Monday, December 27, 2021

Ka: Dar Oakley in the Ruin of Ymr

John Crowley
Completed 12/27/2021, Reviewed 12/27/2021
4 stars

This is another one of those books that I found to be well-written and even may call profound, but didn’t quite work for me.  It’s a tour through western civilization through the eyes of a Crow.  It’s not just any Crow, but the first to bear a name and one who achieves a sort of immortality.  The prose is so lush, it’s almost poetry.  The perspective, that of a Crow, is remarkable.  Yet for all its gloriousness, I was rather bored by it.  This book won the 2018 Mythopoeic Award and was nominated for several others.  

Dar Oakley’s story is conveyed by a human in whose garden he falls, sick with a bird flu.  Amazingly, Dar can speak and communicates with the human, telling him stories of his long life.  The story begins apparently in Europe, with the first People living in tribes.  Dar sees a couple of two legged beings wearing animal skins carrying spears.  Eventually, he sees the whole tribe.  He befriends a young girl, known as Fox Cap, who becomes a shaman in her tribe.  Dar witnesses battles over territory as well as life and death in the tribe.  With the Fox Cap, he goes on a journey in which he acquires immortality.  Dar lives a very long life, but then dies and is reborn somewhere else.  His adventures take him to Ireland where he lives with a brother in a religious order, on a boat ride to the New World with a boy who may have been St. Brendan the Navigator, in America where he befriends a Native American medicine man, through the Civil War, with a psychic woman, and through a personal battle with a Crow hunter.  Finally, his story takes him to the narrator who is a dying widower.  And with most of the People who develops close relationships with, he has the ability to communicate with them.

Perhaps the best thing about this book is that Dar Oakley is not an anthropomorphized animal.  He’s a Crow and throughout the book, he interacts with other Crows as such as well as when he interacts with humans.  He and the other Crows do all the things Crows do, live in colonies, mate, and search for food.  The whole beginning of Dar’s dealings with People is based on the fact that they have battles, leaving their dead, which is food for the Crows.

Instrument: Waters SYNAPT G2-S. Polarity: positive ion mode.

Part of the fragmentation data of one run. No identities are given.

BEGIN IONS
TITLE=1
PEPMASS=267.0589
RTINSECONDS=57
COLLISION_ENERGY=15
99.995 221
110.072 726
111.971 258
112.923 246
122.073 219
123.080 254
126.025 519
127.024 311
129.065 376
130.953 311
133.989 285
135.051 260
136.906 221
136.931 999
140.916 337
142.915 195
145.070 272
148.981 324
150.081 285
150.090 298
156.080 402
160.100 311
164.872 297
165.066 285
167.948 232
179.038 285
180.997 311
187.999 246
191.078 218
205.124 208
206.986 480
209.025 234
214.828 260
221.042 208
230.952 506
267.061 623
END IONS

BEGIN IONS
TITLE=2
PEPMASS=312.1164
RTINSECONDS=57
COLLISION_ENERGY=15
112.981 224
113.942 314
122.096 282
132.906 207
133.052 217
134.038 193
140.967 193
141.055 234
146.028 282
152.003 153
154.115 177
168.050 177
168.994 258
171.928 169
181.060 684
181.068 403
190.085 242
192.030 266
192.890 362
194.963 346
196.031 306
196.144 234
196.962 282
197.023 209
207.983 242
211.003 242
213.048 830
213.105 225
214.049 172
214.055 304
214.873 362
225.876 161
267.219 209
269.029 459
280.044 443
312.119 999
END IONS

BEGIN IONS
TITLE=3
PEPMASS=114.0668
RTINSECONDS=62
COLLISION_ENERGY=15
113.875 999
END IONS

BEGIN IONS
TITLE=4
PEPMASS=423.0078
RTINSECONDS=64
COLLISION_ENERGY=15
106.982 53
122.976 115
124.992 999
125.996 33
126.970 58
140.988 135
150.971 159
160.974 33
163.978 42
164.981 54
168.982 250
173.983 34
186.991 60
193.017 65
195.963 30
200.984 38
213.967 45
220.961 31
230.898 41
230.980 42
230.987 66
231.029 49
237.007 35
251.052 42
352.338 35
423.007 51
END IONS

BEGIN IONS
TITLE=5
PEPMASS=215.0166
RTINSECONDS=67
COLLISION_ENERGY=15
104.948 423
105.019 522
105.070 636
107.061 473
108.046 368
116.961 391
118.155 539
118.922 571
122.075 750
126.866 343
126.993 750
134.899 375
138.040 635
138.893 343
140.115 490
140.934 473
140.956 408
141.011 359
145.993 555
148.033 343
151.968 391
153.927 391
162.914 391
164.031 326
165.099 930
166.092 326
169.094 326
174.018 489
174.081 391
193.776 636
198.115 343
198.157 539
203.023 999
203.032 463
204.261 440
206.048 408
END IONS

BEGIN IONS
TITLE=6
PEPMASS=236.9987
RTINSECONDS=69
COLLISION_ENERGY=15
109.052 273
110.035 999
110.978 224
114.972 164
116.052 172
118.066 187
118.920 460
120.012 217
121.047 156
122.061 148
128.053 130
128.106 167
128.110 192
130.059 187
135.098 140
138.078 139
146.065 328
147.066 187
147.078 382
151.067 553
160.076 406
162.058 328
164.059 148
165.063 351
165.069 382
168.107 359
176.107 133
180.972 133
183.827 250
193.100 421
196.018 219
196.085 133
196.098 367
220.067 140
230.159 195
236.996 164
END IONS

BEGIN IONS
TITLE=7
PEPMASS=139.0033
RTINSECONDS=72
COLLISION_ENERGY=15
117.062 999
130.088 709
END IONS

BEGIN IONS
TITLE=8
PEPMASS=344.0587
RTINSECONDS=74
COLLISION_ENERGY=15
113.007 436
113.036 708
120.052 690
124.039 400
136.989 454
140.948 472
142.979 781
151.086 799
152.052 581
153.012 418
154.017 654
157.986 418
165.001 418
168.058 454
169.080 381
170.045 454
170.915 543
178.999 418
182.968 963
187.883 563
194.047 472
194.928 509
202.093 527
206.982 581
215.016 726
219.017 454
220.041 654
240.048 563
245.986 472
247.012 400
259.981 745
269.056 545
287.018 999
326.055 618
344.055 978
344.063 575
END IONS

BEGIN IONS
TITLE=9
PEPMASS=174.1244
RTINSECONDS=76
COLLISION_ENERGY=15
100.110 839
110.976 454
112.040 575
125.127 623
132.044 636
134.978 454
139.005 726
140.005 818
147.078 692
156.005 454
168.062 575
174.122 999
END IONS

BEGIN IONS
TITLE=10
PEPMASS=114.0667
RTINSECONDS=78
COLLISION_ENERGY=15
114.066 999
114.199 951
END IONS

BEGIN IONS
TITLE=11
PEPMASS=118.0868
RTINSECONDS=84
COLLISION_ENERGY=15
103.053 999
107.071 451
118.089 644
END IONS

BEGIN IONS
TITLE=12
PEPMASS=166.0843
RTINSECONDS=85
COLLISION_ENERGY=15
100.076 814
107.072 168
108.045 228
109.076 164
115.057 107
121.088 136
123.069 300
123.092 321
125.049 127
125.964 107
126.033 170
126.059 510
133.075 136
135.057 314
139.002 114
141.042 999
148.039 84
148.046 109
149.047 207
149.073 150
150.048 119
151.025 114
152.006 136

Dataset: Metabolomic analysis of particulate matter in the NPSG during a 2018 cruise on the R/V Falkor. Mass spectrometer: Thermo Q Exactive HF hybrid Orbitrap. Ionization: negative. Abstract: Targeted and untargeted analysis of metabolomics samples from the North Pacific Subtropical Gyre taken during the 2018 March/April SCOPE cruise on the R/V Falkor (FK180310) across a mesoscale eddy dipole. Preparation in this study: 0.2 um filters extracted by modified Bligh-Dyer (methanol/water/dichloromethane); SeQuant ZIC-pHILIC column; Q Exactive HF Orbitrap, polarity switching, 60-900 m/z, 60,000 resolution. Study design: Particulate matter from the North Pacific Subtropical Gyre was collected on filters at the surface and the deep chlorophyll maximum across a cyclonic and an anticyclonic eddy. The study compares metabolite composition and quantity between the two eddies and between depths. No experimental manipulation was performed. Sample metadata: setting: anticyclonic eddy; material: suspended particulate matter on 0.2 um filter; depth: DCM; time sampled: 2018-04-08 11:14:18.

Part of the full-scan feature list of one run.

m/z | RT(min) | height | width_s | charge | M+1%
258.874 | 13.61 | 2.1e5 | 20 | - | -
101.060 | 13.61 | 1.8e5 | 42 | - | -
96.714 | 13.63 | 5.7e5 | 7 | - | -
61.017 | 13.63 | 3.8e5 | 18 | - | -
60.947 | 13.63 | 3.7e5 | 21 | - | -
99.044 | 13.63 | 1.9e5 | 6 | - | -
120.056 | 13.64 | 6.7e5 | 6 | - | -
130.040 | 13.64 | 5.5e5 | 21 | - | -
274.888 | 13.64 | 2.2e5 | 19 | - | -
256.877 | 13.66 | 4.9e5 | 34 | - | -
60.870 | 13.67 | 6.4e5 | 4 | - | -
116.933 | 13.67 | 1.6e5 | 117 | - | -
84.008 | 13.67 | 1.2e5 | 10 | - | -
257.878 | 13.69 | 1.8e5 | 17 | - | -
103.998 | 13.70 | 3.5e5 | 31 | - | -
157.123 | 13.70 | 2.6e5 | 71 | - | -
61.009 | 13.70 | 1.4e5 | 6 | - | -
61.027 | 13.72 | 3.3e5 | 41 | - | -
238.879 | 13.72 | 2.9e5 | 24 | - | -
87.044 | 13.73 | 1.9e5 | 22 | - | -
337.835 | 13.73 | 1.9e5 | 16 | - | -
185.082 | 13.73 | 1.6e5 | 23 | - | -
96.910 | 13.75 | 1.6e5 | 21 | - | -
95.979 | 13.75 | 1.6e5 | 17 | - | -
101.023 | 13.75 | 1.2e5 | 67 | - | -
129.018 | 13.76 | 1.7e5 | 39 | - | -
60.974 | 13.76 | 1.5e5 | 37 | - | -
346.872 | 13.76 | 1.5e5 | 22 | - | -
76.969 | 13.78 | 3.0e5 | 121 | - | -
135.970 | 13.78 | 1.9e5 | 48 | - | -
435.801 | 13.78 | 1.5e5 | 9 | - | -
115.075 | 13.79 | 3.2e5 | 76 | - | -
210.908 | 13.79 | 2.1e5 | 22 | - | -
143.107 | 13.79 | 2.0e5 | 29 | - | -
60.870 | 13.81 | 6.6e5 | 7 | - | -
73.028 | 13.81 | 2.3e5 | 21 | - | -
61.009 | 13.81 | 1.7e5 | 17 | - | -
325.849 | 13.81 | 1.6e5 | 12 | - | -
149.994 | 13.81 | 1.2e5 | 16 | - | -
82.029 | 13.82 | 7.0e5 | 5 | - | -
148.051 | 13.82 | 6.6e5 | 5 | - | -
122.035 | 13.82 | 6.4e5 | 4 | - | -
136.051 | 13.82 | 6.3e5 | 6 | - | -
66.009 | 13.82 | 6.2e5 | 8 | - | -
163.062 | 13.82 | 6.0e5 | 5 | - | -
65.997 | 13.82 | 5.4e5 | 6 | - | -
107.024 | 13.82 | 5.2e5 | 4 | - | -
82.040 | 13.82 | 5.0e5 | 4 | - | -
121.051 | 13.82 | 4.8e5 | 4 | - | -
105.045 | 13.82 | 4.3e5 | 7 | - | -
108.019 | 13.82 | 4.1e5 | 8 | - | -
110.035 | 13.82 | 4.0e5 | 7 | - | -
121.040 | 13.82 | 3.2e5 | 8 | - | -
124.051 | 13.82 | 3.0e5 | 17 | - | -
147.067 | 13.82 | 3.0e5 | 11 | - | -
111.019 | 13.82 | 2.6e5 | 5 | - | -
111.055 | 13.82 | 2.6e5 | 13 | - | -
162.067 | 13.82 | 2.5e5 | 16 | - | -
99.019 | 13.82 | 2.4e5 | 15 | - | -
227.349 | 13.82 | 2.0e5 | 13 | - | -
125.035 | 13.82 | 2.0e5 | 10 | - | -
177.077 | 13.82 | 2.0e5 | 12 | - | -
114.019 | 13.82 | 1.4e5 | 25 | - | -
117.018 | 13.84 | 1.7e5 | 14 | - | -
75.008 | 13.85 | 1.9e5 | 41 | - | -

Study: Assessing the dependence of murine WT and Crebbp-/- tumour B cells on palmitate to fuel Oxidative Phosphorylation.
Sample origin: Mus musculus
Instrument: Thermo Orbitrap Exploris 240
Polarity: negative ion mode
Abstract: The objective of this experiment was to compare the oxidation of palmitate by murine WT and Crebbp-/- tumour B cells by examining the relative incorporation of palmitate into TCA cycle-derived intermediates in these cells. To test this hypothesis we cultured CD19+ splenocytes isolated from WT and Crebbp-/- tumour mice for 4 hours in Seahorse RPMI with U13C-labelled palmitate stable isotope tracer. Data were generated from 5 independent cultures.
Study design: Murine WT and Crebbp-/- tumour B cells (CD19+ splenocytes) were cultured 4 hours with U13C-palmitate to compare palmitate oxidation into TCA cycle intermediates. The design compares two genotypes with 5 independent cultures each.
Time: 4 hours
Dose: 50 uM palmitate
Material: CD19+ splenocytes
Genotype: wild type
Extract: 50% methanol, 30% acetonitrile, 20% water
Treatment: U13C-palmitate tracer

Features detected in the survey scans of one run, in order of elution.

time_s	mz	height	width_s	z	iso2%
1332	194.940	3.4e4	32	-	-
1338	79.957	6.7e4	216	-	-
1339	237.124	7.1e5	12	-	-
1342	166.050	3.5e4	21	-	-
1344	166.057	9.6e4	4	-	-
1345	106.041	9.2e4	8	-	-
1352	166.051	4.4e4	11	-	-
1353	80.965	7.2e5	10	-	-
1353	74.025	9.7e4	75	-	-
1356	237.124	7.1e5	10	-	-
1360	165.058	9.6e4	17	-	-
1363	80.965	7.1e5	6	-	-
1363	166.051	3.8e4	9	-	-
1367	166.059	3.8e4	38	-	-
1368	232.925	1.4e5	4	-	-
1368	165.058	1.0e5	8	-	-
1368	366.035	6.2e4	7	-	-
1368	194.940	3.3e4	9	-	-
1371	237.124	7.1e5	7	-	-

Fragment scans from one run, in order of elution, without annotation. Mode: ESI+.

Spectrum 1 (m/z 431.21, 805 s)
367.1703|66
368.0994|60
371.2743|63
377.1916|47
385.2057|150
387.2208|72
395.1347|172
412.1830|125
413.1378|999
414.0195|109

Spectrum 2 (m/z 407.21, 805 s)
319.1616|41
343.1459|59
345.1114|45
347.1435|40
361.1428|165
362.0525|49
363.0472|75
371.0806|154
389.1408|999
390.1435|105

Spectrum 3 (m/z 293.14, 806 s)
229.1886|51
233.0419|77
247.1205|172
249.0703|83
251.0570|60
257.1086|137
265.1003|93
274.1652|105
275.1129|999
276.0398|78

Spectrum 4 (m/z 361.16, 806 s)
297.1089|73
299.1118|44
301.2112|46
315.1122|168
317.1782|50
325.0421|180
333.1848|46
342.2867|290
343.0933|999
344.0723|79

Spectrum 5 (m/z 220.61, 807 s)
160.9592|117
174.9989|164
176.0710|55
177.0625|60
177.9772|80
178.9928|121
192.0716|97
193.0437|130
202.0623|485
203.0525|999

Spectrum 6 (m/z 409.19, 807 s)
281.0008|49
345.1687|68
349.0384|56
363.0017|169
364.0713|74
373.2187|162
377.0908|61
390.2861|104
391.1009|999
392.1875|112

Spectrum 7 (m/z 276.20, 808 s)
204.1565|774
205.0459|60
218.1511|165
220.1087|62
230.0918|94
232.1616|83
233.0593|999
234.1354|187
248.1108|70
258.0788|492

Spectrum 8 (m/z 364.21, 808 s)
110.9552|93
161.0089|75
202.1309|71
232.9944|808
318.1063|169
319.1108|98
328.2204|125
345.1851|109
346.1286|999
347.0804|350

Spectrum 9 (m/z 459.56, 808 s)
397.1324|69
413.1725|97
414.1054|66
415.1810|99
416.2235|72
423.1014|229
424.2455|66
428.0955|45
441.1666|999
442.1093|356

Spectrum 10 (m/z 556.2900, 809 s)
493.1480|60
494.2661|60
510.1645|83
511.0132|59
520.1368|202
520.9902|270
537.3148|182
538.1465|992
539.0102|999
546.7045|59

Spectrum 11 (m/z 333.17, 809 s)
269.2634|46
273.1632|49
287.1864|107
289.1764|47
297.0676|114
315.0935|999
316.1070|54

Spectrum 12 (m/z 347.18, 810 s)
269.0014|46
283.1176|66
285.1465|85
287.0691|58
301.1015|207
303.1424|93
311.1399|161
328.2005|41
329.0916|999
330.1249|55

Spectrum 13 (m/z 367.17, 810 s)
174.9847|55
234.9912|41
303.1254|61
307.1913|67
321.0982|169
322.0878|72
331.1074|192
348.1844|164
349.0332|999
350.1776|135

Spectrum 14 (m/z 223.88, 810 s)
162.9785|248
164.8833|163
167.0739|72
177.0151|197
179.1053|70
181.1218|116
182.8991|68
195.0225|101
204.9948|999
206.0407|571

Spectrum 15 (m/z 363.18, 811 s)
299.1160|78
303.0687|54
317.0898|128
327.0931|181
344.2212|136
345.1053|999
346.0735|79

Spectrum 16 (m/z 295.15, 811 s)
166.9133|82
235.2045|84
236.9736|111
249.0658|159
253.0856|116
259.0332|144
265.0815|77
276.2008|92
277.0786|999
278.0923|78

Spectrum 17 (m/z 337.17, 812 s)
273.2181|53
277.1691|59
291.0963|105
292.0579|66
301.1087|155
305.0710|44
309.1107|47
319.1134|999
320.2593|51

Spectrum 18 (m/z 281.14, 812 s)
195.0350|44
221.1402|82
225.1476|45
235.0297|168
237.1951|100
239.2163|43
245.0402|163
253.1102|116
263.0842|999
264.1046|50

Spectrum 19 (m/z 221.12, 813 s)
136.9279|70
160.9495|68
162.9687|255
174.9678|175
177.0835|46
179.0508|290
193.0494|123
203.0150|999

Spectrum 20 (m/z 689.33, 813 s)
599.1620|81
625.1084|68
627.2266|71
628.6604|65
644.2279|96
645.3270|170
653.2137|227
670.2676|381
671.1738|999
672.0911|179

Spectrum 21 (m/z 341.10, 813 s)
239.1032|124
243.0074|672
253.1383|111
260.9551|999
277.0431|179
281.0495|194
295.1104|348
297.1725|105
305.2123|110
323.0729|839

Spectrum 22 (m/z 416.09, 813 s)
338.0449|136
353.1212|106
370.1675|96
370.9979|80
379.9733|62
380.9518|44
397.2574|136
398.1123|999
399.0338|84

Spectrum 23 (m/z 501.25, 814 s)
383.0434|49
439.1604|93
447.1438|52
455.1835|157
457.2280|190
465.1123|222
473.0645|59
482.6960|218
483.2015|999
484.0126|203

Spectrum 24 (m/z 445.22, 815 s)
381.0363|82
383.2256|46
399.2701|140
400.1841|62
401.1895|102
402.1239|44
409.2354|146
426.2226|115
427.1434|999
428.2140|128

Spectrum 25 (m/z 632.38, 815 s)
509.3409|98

The book is also a grand meditation on life and death, through Dar’s own life and immortality as well as that of the People he encounters.  Being immortal, he must deal with the death of his mates and friends, both Crow and People.  And being a Crow, as known through mythology, he has access to the underworld.  It is there he acquires his immortality while traveling with Fox Cap on her shamanic journey.  In one particularly dramatic sequence, he follows the Irish brother into Hell to help purge him of his sins.  

The one thing that left me cold though was that I never felt like developed a relationship with Dar.  Rather, I did with his People companions, particularly Fox Cap and the Irish brother.  I also enjoyed Dar’s battle against the Crow hunter who steals his daughter and trains her as a lure for other Crows.  The Crow hunter was deliciously evil.  But I think this lack of empathy with Dar was what kept me from feeling fully engaged in the story at the various points where he is not attached to a human, or when he is just doing Crow stuff.  

I think this book is really wonderful but boring.  It’s smart, inventive, and lushly written.  It just couldn’t keep my interest.  Still, I give it four stars out of five because I recognize what a masterpiece Crowley has written here.  If I went on feelings alone, I would have only given it three stars.  But it is so much more than that.  I think for the right reader, this book would be mind-blowing.  Crowley also won several awards for a much earlier novel which I will be reading soon.  I’m interested to see what that one will be like.  Crowley has only written ten novels in his long career and I think it definitely shows in this one that he takes great care in what and how he writes.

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